The sky isn't falling: Why Benjamin Netanyahu has no credibility on the Iranian threat
The Israeli prime minister has been warning about an Iranian nuke for decades. There's no reason to believe him this time around.
Today, Israeli Prime Minister Benjamin Netanyahu will give a speech to a joint session of Congress, on invitation from House Speaker John Boehner. It is virtually certain he will argue that the Obama administration's ongoing negotiations with the Iranian government should be scrapped, and that more sanctions should be heaped on Iran, to prevent the theocratic regime from developing a nuclear weapon.
But there's more at work here than deterring Iran. Netanyahu is angling to win the upcoming Israeli general election, set for March 17th. If he can dynamite a potential Iran-U.S. rapprochement, demonstrating his boldness and mastery of U.S. politics, he very well might sweep to victory.
Giving Netanyahu this chance is wrong. He has been consistently dishonest about the purported Iranian threat, and conspiring with him to undermine a worthy diplomatic effort is grossly irresponsible.
When it comes to Iran and its nuclear program, Netanyahu is simply not a credible source. On no less than five separate occasions since 1992, he has warned that Iran was imminently within reach of a nuclear bomb, warnings that he has used to argue for a preemptive American strike. Each time his projected window ran out, he simply moved the date forward a couple years. Like the Friedman Unit during the Iraq War, Netanyahu has claimed that Iran is between one and seven years away from a nuclear weapon — for the past 23 years running.
Most recently, he predicted before the U.N. General Assembly (complete with a bizarre Wile E. Coyote-style bomb diagram) that Iran would have a nuke by the summer of 2013 at the latest. But Al Jazeera recently reported that this assertion was completely at odds with the contemporaneous opinion of Mossad, Israel's foreign intelligence service.
It's worth noting that Netanyahu did the exact same song and dance before the Iraq War, too, testifying before Congress that "there is no question whatsoever" that Saddam Hussein was working on nuclear weapons and that he would thus pose an existential threat to Israel and world security.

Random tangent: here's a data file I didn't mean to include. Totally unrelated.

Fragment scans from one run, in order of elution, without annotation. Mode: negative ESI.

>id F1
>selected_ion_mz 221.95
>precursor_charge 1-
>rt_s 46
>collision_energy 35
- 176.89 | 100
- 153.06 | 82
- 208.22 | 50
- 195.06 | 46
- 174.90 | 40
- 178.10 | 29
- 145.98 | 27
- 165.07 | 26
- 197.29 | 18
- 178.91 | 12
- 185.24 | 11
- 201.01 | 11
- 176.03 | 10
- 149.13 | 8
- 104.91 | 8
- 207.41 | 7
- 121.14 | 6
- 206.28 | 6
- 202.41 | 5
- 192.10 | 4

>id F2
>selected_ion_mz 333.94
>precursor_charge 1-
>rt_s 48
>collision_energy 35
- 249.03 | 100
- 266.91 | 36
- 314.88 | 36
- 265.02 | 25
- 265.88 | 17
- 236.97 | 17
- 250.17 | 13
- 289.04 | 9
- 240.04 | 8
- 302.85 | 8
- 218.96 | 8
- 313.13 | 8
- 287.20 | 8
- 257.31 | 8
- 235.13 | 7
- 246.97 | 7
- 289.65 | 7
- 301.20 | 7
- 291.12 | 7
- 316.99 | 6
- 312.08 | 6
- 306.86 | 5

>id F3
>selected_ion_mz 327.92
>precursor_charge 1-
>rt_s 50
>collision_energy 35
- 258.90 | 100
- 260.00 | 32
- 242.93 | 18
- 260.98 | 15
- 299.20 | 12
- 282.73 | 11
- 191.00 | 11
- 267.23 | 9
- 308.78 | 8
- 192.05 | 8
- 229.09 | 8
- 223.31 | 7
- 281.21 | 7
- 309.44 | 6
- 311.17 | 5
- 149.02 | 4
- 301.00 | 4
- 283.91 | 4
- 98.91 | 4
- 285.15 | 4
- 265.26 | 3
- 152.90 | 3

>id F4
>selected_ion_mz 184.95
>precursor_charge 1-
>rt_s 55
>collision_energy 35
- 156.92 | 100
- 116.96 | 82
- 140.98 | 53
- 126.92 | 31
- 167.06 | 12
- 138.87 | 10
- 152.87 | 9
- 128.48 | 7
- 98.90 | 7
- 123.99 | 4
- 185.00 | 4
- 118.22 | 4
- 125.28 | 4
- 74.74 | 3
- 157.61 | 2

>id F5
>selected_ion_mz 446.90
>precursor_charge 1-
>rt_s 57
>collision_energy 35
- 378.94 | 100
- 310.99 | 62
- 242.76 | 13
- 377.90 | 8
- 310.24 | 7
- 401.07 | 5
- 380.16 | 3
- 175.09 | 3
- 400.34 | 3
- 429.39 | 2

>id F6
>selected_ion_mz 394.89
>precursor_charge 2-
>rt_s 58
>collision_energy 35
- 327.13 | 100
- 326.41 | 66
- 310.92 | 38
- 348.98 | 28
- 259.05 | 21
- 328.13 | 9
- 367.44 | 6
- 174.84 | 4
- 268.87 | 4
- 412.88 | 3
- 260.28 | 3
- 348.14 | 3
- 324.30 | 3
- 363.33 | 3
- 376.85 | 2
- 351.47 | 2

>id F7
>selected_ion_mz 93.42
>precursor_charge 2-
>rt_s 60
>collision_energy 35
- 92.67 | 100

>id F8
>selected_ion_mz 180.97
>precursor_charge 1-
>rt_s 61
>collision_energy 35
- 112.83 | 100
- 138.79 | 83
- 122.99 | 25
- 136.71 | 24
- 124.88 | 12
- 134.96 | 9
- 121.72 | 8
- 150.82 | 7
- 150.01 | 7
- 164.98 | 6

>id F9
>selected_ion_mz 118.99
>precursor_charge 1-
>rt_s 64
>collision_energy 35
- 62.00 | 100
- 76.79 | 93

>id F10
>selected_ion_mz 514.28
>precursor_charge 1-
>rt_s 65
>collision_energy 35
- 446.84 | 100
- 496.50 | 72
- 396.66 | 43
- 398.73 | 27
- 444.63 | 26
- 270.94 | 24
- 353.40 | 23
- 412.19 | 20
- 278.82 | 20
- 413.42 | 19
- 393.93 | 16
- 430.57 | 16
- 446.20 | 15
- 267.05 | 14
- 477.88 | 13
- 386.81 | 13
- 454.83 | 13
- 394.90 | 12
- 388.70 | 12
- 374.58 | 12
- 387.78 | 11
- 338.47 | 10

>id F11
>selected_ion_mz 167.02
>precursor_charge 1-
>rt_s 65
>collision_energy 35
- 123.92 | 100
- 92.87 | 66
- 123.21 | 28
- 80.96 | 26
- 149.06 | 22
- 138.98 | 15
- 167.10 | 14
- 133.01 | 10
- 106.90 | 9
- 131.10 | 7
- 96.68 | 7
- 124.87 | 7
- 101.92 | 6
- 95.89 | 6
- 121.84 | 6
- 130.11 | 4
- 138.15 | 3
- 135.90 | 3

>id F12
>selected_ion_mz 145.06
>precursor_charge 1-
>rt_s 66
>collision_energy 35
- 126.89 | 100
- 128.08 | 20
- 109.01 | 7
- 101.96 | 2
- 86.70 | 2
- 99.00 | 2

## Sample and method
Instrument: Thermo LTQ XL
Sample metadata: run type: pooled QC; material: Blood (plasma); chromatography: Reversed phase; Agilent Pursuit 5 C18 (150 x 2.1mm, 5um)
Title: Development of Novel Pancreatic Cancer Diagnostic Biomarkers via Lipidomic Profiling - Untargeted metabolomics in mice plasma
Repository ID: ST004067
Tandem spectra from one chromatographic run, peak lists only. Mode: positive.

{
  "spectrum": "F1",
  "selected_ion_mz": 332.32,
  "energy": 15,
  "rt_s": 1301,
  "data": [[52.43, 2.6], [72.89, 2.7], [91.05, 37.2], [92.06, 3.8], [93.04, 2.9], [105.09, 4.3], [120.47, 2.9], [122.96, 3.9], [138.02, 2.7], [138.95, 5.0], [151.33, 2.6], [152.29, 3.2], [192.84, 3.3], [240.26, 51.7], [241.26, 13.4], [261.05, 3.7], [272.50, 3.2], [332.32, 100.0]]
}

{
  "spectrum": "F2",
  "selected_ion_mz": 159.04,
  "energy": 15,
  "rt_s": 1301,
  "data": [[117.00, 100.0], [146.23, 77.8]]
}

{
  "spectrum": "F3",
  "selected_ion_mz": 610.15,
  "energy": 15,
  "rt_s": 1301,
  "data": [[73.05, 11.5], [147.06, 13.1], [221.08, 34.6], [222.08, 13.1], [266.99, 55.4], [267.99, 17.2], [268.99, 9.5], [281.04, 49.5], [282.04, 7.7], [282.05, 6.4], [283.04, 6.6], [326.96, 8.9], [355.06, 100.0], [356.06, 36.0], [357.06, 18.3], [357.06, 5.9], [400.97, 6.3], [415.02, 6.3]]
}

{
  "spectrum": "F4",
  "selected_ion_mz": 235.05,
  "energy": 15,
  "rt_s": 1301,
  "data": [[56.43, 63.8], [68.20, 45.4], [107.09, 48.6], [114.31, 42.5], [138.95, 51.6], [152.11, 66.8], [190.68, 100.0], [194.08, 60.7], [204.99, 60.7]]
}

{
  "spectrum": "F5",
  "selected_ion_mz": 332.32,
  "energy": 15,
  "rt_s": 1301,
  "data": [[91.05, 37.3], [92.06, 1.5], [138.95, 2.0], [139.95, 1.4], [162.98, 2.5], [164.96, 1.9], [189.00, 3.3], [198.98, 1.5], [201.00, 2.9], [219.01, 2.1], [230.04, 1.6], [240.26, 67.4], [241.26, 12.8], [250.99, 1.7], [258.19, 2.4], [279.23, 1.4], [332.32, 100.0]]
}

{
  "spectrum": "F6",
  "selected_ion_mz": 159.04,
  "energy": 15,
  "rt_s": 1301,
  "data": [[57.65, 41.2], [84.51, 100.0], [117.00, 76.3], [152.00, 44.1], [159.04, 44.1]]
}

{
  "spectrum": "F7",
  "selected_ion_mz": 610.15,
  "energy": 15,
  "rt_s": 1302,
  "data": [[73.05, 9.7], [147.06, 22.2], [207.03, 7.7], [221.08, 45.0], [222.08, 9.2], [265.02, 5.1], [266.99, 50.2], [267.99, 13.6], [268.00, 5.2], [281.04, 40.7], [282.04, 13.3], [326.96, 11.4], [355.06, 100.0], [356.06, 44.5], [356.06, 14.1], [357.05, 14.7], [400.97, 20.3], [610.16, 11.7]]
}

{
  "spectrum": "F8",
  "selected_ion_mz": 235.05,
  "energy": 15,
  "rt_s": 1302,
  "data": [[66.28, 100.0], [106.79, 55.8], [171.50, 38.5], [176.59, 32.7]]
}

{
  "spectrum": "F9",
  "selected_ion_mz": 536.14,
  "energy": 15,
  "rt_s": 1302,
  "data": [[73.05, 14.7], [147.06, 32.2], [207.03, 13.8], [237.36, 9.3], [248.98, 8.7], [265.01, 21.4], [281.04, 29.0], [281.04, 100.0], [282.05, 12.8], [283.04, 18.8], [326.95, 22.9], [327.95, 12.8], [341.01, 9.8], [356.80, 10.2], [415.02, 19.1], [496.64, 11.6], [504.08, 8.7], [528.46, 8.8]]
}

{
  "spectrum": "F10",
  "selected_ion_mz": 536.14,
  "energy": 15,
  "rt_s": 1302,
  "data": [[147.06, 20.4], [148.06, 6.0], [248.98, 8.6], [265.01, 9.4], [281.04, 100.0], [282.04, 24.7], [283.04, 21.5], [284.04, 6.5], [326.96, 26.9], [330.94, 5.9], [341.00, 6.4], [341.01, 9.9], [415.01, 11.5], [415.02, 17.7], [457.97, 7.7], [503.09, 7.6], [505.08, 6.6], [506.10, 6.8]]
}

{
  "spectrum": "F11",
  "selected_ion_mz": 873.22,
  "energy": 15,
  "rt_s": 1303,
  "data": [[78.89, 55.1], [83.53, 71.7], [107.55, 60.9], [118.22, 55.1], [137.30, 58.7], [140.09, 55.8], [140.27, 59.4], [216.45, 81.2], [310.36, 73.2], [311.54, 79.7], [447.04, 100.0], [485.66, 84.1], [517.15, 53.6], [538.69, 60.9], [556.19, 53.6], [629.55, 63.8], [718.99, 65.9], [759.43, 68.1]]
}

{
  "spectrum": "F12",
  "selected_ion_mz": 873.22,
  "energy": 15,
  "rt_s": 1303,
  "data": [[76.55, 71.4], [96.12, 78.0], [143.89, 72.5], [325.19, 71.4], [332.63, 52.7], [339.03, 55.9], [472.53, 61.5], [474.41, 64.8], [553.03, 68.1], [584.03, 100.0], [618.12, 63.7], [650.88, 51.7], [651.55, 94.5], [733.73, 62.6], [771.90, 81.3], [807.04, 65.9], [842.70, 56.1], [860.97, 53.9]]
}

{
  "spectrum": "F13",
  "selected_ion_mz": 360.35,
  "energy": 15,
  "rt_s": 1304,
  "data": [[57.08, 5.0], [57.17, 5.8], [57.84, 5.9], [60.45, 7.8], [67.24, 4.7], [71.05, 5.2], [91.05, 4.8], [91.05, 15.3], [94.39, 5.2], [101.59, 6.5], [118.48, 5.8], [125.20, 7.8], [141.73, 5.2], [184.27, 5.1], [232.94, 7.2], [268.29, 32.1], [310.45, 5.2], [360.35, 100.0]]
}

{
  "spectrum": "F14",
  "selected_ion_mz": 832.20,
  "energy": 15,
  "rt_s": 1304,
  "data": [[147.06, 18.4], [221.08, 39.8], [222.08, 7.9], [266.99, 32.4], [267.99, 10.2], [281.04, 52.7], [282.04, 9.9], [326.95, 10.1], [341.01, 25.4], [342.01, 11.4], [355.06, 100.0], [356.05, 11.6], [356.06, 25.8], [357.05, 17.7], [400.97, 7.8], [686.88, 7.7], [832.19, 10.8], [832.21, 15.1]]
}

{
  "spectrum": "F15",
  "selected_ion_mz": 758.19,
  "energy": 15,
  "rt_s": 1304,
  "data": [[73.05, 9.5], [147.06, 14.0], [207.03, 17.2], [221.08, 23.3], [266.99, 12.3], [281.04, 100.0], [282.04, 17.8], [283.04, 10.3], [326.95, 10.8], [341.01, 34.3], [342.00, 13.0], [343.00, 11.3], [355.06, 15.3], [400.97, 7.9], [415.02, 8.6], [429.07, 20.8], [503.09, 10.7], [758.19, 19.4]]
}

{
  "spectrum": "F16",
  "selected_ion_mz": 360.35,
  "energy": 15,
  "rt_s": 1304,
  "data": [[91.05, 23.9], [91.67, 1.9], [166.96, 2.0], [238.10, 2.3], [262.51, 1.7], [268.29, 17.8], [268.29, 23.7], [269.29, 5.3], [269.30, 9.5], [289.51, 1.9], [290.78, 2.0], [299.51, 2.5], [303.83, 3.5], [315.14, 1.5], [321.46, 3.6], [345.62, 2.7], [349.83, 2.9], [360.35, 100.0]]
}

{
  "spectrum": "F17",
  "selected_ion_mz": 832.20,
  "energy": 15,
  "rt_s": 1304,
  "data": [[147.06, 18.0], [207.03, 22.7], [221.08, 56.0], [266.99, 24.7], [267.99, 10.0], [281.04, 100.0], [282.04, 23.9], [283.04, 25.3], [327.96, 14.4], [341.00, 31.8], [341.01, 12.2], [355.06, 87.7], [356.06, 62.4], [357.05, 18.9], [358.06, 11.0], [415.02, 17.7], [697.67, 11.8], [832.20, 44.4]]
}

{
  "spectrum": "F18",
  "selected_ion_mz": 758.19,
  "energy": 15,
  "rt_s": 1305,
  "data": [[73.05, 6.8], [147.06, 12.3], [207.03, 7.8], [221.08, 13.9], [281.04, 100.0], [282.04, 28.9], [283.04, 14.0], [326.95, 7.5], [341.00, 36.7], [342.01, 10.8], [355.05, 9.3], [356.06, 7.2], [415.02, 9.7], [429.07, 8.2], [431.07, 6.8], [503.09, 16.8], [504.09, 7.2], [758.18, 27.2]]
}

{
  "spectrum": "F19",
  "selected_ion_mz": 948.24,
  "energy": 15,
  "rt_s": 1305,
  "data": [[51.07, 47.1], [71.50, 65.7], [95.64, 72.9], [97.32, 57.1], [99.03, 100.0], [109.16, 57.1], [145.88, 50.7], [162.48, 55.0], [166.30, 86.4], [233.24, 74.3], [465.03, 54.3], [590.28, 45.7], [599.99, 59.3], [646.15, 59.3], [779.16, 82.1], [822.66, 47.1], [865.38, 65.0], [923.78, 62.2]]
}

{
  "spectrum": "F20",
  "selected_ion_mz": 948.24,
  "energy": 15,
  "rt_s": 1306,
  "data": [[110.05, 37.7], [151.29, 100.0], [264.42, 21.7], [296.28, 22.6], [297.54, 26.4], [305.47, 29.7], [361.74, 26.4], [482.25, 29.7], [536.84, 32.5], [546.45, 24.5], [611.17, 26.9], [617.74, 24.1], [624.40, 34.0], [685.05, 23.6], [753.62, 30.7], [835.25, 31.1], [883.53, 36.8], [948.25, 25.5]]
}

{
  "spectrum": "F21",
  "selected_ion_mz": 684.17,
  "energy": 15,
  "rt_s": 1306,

In other words, the historical record shows that Netanyahu is not just an evidence-proof, anti-Iran zealot trying to foment war between that nation and the U.S., but also that he will actively lie about what he knows.
Even if he were a straight shooter, his strategic vision of Iran is ridiculous. Before AIPAC this week, he argued that Iran is a martyr state, that it seeks a nuclear bomb to immediately use against Israel. If so, then why didn't Iran develop a bomb years ago? Remember that Iran is several times wealthier than North Korea, which managed a successful nuclear bomb despite almost total international isolation.
Then there's the problem that Netanyahu's assertion is at odds with all available evidence. On the contrary, all indications are that Iran is an average authoritarian nation. No true fanatic state would help American forces fight ISIS in Tikrit. Many in Israel's military establishment disagree with Netanyahu's assessment, which is why 180 retired Israeli generals and security officers urged Netanyahu to cancel his speech, arguing that it would damage the U.S.-Israel relationship and accelerate the Iranian nuclear program.
Indeed, Netanyahu's position makes his preference for more sanctions doubly illogical. As JJ Goldberg points out: "Apparently [Iran is] irrational enough to welcome nuclear Armageddon, but rational enough to yield to economic punishment."
It would be hard to imagine someone less helpful to be air-dropped into the middle of sensitive negotiations. It's also more than a little rich for conservatives to be so openly trying to undermine a U.S. diplomatic initiative. If the tables were turned, bug-eyed reactionaries would be screaming about anti-American communist Demoncrats who may well mount a fifth column. As Jonathan Chait jokes:
[Conservatives] are defending the right of a foreign leader to interfere with American foreign policy in a way that would be unimaginable if, say, congressional Democrats had invited the French president to argue in 2003 against the Iraq War. Here conservatives are embracing a cosmopolitanism so broad they feel unembarrassed at conspiring with a foreign country to undermine their own country’s negotiations. [New York]
However, Netanyahu is also taking an awful risk here. Israel's support from the United States has long been based on adamantine bipartisan agreement. As Greg Sargent documents, blatantly trying to undermine a U.S. president, after Netanyahu all but declared his support for Mitt Romney in 2012, risks turning Israel into a Republicans-only issue. If that happens, it will be clear who is to blame.